Main Indicators 202020212022 (e)2023 (e)2024 (e)
GDP (billions USD)
GDP (Constant Prices, Annual % Change)
GDP per Capita (USD) 00000
General Government Gross Debt (in % of GDP)
Inflation Rate (%)
Unemployment Rate (% of the Labour Force)
Current Account (billions USD)
Current Account (in % of GDP)

Source: IMF – World Economic Outlook Database, October 2021

Note: (e) Estimated Data

Main Sectors of Industry

Syria’s long civil war has caused the near collapse of the economic output. Much of the infrastructure was destroyed and the economic sanctions are limiting access to financing. The Lebanese crisis, the tougher sanctions introduced by the Caesar Act and the COVID-19 outbreak further impacted all economic sectors.

Before the war and the series of sanctions the country has faced since 2011, Syria mostly exported raw materials (crude oil, cotton, cereals and phosphates). Agriculture represented nearly 20% of its GDP (CIA, 2017 est.) and is estimated to employ 10% of the workforce (World Bank, 2020 est.); agriculture has always been a fragile sector since it directly depends on climate conditions and especially on water scarcity, a key regional factor. In 2021, decline in irrigated land area, low precipitation, and fuel shortages adversely affected wheat crops. The water of the Euphrates River has declined to its lowest level, pushing Syria into a water crisis and drought (Enab Baladi). Spices, olive and olive oil, cotton, wheat and barley are among main crops and exports.

Industry had a relatively important place, owing to textile, chemical and oil industries, the latter representing 14% of the Syrian GDP prior to the war. Industry, as a whole, accounts for 18.5% of the economy and employs around 23% of the workforce (World Bank). The hydrocarbon sector is essential to the Syrian economy and contributes up to 65% of the country’s exports. Oil production has now been reduced.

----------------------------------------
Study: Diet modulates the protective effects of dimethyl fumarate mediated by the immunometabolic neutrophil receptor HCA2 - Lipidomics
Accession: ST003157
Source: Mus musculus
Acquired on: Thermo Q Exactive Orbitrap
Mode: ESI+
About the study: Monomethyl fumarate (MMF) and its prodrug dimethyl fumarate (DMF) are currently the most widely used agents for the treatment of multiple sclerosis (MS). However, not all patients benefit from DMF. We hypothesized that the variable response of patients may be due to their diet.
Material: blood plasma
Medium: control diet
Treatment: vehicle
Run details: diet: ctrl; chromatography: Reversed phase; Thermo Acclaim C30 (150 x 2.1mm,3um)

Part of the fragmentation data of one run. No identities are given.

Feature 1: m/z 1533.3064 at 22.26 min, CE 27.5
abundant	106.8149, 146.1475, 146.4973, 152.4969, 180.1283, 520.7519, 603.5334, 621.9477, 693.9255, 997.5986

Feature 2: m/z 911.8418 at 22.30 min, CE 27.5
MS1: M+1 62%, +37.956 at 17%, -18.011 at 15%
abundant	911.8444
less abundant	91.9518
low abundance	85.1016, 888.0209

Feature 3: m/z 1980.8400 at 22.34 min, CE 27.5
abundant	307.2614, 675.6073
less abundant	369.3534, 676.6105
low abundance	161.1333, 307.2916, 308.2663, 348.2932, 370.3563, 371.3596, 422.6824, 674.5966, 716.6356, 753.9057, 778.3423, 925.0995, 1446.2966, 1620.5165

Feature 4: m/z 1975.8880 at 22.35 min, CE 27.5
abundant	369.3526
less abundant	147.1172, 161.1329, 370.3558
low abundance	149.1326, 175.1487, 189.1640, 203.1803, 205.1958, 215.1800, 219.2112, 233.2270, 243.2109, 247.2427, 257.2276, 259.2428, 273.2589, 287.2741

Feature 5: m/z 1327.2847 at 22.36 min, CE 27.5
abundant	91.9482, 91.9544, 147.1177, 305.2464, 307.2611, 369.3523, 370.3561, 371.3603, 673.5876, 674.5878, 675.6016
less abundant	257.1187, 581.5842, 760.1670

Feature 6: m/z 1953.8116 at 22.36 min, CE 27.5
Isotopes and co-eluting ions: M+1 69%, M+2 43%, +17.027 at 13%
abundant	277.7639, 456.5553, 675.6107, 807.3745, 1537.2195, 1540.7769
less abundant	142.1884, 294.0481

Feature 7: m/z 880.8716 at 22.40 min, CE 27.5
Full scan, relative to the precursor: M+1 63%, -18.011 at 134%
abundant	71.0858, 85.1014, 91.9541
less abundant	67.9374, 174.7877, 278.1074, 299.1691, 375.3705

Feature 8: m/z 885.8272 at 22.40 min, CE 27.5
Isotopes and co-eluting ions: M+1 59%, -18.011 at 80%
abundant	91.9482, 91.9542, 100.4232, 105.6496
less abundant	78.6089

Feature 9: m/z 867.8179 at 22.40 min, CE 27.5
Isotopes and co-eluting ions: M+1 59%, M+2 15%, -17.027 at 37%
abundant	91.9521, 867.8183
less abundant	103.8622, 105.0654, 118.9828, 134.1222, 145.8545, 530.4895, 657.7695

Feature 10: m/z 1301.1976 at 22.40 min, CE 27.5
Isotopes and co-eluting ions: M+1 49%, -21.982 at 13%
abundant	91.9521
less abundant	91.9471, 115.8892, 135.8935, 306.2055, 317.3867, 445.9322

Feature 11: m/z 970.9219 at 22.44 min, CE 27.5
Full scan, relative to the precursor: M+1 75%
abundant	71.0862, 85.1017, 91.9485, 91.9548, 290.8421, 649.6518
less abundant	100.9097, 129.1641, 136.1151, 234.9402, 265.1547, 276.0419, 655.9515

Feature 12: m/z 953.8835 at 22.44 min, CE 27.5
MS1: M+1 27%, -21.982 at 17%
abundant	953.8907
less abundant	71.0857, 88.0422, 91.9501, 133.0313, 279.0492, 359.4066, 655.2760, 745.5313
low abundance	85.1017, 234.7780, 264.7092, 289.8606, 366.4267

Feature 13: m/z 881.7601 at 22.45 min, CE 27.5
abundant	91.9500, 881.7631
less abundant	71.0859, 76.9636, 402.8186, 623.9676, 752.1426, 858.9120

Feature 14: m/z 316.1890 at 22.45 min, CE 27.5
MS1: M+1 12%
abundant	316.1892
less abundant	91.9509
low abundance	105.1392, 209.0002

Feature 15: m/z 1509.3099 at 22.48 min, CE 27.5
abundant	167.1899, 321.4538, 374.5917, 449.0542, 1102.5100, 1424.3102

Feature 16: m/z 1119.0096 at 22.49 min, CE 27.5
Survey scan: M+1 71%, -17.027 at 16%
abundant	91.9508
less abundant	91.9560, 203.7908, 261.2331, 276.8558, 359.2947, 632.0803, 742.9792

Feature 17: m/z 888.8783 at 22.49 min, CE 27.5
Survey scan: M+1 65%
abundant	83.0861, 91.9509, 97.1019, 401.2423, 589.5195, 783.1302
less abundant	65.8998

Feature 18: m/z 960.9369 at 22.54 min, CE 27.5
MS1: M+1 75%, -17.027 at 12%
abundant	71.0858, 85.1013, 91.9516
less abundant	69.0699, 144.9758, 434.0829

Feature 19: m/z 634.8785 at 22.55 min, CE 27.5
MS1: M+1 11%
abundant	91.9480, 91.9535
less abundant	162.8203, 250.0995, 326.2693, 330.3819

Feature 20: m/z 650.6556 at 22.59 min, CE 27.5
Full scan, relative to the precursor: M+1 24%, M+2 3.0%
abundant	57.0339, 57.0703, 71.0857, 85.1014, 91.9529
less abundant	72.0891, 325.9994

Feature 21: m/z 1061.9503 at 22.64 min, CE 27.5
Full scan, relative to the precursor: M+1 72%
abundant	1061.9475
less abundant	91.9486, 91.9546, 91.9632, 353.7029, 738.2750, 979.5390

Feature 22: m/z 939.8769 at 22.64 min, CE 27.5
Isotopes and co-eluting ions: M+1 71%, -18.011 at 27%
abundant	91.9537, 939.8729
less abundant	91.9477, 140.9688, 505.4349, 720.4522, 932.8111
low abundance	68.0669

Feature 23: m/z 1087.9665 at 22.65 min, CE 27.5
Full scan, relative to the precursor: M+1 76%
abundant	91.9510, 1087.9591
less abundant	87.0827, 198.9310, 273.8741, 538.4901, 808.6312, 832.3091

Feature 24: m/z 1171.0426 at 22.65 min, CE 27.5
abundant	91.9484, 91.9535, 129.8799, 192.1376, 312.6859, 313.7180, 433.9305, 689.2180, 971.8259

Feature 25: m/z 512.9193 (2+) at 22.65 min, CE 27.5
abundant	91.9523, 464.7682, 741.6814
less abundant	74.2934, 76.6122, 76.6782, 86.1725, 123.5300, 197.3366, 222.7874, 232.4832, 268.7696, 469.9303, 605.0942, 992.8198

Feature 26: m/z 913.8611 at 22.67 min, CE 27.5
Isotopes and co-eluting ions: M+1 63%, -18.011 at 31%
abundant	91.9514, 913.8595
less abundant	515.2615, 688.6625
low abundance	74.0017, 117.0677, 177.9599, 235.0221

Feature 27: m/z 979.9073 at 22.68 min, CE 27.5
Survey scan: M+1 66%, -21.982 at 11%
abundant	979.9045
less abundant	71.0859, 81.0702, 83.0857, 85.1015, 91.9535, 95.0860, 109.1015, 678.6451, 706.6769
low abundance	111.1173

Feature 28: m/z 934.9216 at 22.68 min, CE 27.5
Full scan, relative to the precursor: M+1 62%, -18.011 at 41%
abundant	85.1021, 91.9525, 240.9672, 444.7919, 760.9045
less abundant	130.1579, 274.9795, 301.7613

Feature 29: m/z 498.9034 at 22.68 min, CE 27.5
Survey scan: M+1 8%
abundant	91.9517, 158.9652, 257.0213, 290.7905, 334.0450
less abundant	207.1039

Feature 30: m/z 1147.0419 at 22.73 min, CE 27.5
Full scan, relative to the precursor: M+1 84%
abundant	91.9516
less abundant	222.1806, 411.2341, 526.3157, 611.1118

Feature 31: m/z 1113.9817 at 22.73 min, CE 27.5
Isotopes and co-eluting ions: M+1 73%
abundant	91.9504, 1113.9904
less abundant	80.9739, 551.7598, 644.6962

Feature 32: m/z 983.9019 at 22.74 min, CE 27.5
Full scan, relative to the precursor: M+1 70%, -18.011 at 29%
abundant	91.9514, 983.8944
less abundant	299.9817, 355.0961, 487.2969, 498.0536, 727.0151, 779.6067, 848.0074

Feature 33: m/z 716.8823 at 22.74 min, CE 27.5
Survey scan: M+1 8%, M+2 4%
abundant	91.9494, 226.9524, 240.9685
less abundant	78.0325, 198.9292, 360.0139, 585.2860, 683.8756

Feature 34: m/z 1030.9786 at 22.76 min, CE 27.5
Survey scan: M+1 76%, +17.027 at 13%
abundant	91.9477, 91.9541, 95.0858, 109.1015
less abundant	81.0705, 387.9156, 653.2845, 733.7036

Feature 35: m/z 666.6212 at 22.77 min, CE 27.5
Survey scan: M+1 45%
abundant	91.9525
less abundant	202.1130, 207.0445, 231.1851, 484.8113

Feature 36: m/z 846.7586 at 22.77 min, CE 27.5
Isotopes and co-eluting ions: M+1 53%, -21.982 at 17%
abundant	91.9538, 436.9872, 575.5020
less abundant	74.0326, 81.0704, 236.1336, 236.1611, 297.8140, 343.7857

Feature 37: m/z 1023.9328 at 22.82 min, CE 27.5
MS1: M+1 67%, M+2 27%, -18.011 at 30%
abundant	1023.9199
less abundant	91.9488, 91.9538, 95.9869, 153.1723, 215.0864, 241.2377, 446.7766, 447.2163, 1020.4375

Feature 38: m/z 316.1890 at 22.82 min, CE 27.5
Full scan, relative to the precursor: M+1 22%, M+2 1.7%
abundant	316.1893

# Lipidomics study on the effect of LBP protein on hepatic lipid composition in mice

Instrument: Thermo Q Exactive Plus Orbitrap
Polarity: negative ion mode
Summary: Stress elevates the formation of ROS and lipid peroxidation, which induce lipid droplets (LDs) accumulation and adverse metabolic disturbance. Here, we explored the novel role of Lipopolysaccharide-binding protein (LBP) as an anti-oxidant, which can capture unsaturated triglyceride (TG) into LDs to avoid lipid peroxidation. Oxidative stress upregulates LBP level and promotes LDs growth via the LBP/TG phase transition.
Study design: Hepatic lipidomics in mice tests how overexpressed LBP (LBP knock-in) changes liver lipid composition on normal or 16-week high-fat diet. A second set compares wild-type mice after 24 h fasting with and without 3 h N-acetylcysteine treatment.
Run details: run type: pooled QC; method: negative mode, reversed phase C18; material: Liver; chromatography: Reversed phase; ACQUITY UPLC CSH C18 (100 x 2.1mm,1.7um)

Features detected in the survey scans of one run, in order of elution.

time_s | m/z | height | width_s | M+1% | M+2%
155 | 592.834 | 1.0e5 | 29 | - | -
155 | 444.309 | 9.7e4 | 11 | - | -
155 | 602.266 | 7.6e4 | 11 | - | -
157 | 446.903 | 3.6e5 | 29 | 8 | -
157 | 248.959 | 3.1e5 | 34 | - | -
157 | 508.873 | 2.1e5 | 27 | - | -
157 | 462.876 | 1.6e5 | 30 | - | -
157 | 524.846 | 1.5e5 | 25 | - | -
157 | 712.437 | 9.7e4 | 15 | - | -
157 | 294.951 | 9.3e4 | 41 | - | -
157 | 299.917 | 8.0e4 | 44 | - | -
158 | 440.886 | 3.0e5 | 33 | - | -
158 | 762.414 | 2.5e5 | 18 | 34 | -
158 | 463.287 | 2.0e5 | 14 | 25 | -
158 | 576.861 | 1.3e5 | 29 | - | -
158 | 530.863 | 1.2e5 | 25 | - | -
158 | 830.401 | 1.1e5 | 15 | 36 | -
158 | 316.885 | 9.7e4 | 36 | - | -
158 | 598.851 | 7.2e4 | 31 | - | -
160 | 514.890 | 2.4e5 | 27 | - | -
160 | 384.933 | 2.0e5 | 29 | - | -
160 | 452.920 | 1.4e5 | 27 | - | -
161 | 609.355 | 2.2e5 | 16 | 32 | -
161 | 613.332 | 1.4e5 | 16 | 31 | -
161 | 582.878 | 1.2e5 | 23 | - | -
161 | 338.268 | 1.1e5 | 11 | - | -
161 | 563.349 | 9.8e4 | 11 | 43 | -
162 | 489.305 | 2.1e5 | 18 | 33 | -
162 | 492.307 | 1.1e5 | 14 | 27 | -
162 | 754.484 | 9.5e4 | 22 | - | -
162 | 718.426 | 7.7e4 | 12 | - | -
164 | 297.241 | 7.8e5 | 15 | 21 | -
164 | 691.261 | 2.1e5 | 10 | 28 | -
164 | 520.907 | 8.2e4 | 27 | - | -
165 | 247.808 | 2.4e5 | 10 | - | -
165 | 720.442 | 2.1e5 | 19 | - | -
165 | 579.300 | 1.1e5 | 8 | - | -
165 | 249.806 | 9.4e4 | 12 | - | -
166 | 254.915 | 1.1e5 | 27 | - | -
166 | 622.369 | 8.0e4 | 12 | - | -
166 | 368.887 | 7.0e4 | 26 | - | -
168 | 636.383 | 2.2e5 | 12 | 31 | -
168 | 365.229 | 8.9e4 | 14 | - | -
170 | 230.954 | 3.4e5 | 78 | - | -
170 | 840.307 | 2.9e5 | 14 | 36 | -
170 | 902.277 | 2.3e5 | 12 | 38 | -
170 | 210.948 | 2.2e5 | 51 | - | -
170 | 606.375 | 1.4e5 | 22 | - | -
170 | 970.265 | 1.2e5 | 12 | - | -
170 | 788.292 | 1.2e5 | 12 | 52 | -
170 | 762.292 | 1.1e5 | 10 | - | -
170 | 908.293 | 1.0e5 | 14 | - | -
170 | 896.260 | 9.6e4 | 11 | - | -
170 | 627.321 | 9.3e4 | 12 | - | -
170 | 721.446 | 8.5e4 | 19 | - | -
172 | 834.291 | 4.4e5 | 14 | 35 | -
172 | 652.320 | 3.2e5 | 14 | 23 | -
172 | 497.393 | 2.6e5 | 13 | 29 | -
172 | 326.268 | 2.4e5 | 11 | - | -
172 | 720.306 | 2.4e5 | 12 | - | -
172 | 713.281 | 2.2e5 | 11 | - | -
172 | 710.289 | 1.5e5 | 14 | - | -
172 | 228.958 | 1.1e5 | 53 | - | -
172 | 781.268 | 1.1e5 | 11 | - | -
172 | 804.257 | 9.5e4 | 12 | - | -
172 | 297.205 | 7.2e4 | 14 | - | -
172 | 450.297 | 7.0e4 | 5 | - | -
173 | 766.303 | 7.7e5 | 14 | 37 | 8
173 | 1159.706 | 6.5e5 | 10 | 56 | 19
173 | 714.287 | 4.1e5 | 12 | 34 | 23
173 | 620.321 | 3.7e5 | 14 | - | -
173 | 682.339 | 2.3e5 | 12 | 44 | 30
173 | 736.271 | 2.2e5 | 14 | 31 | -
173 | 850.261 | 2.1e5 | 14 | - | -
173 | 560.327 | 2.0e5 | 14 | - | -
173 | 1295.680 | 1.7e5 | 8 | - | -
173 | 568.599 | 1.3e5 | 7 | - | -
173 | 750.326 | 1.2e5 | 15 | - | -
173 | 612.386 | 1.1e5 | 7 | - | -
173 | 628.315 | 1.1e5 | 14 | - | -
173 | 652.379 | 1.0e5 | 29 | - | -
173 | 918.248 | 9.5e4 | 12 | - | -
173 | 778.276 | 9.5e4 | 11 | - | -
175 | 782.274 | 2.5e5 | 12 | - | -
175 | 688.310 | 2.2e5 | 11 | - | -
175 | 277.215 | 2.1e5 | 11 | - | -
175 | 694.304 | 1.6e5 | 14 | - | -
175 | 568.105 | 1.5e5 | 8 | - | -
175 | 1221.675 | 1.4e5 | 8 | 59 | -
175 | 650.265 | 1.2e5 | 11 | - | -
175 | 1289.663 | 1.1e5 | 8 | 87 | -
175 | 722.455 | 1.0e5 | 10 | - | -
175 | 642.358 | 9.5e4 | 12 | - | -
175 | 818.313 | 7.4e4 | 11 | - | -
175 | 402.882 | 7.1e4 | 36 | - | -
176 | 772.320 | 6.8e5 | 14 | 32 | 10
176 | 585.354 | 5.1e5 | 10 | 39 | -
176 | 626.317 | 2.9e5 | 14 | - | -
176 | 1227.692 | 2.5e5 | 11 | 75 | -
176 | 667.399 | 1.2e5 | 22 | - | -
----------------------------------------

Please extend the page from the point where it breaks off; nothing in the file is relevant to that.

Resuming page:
The tertiary sector, mainly the tourism sector, was well established prior to civil war and currently represents 42.1% of GDP (World Bank). Despite the war, a number of foreign banks are still operating. The sector of services is estimated to employ 67% of the workforce (World Bank).

Breakdown of Economic Activity By Sector Agriculture Industry Services
Employment By Sector (in % of Total Employment) 10.1 23.2 66.7
Value Added (in % of GDP) 36.6 22.1 41.3
Value Added (Annual % Change) 2.8 -14.8 -3.0

Source: World Bank, Latest Available Data. Because of rounding, the sum of the percentages may be smaller/greater than 100%.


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Indicator of Economic Freedom


The Economic freedom index measure ten components of economic freedom, grouped into four broad categories or pillars of economic freedom: Rule of Law (property rights, freedom from corruption); Limited Government (fiscal freedom, government spending); Regulatory Efficiency (business freedom, labour freedom, monetary freedom); and Open Markets (trade freedom, investment freedom, financial freedom). Each of the freedoms within these four broad categories is individually scored on a scale of 0 to 100. A country’s overall economic freedom score is a simple average of its scores on the 10 individual freedoms.}}

World Rank:
Regional Rank:

Economic freedom in the world (interactive map)
Source: Index of Economic Freedom, Heritage Foundation


Country Risk

See the country risk analysis provided by Coface.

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Sources of General Economic Information

Ministry of the Economy
Ministry of Finance (in Arabic)
Statistical Office
Central Bureau of Statistics
Central Bank
Central Bank of Syria
Stock Exchange
Damascus Securities Exchange
Economic Portals
Library of Congress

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Actualitzacions: January 2023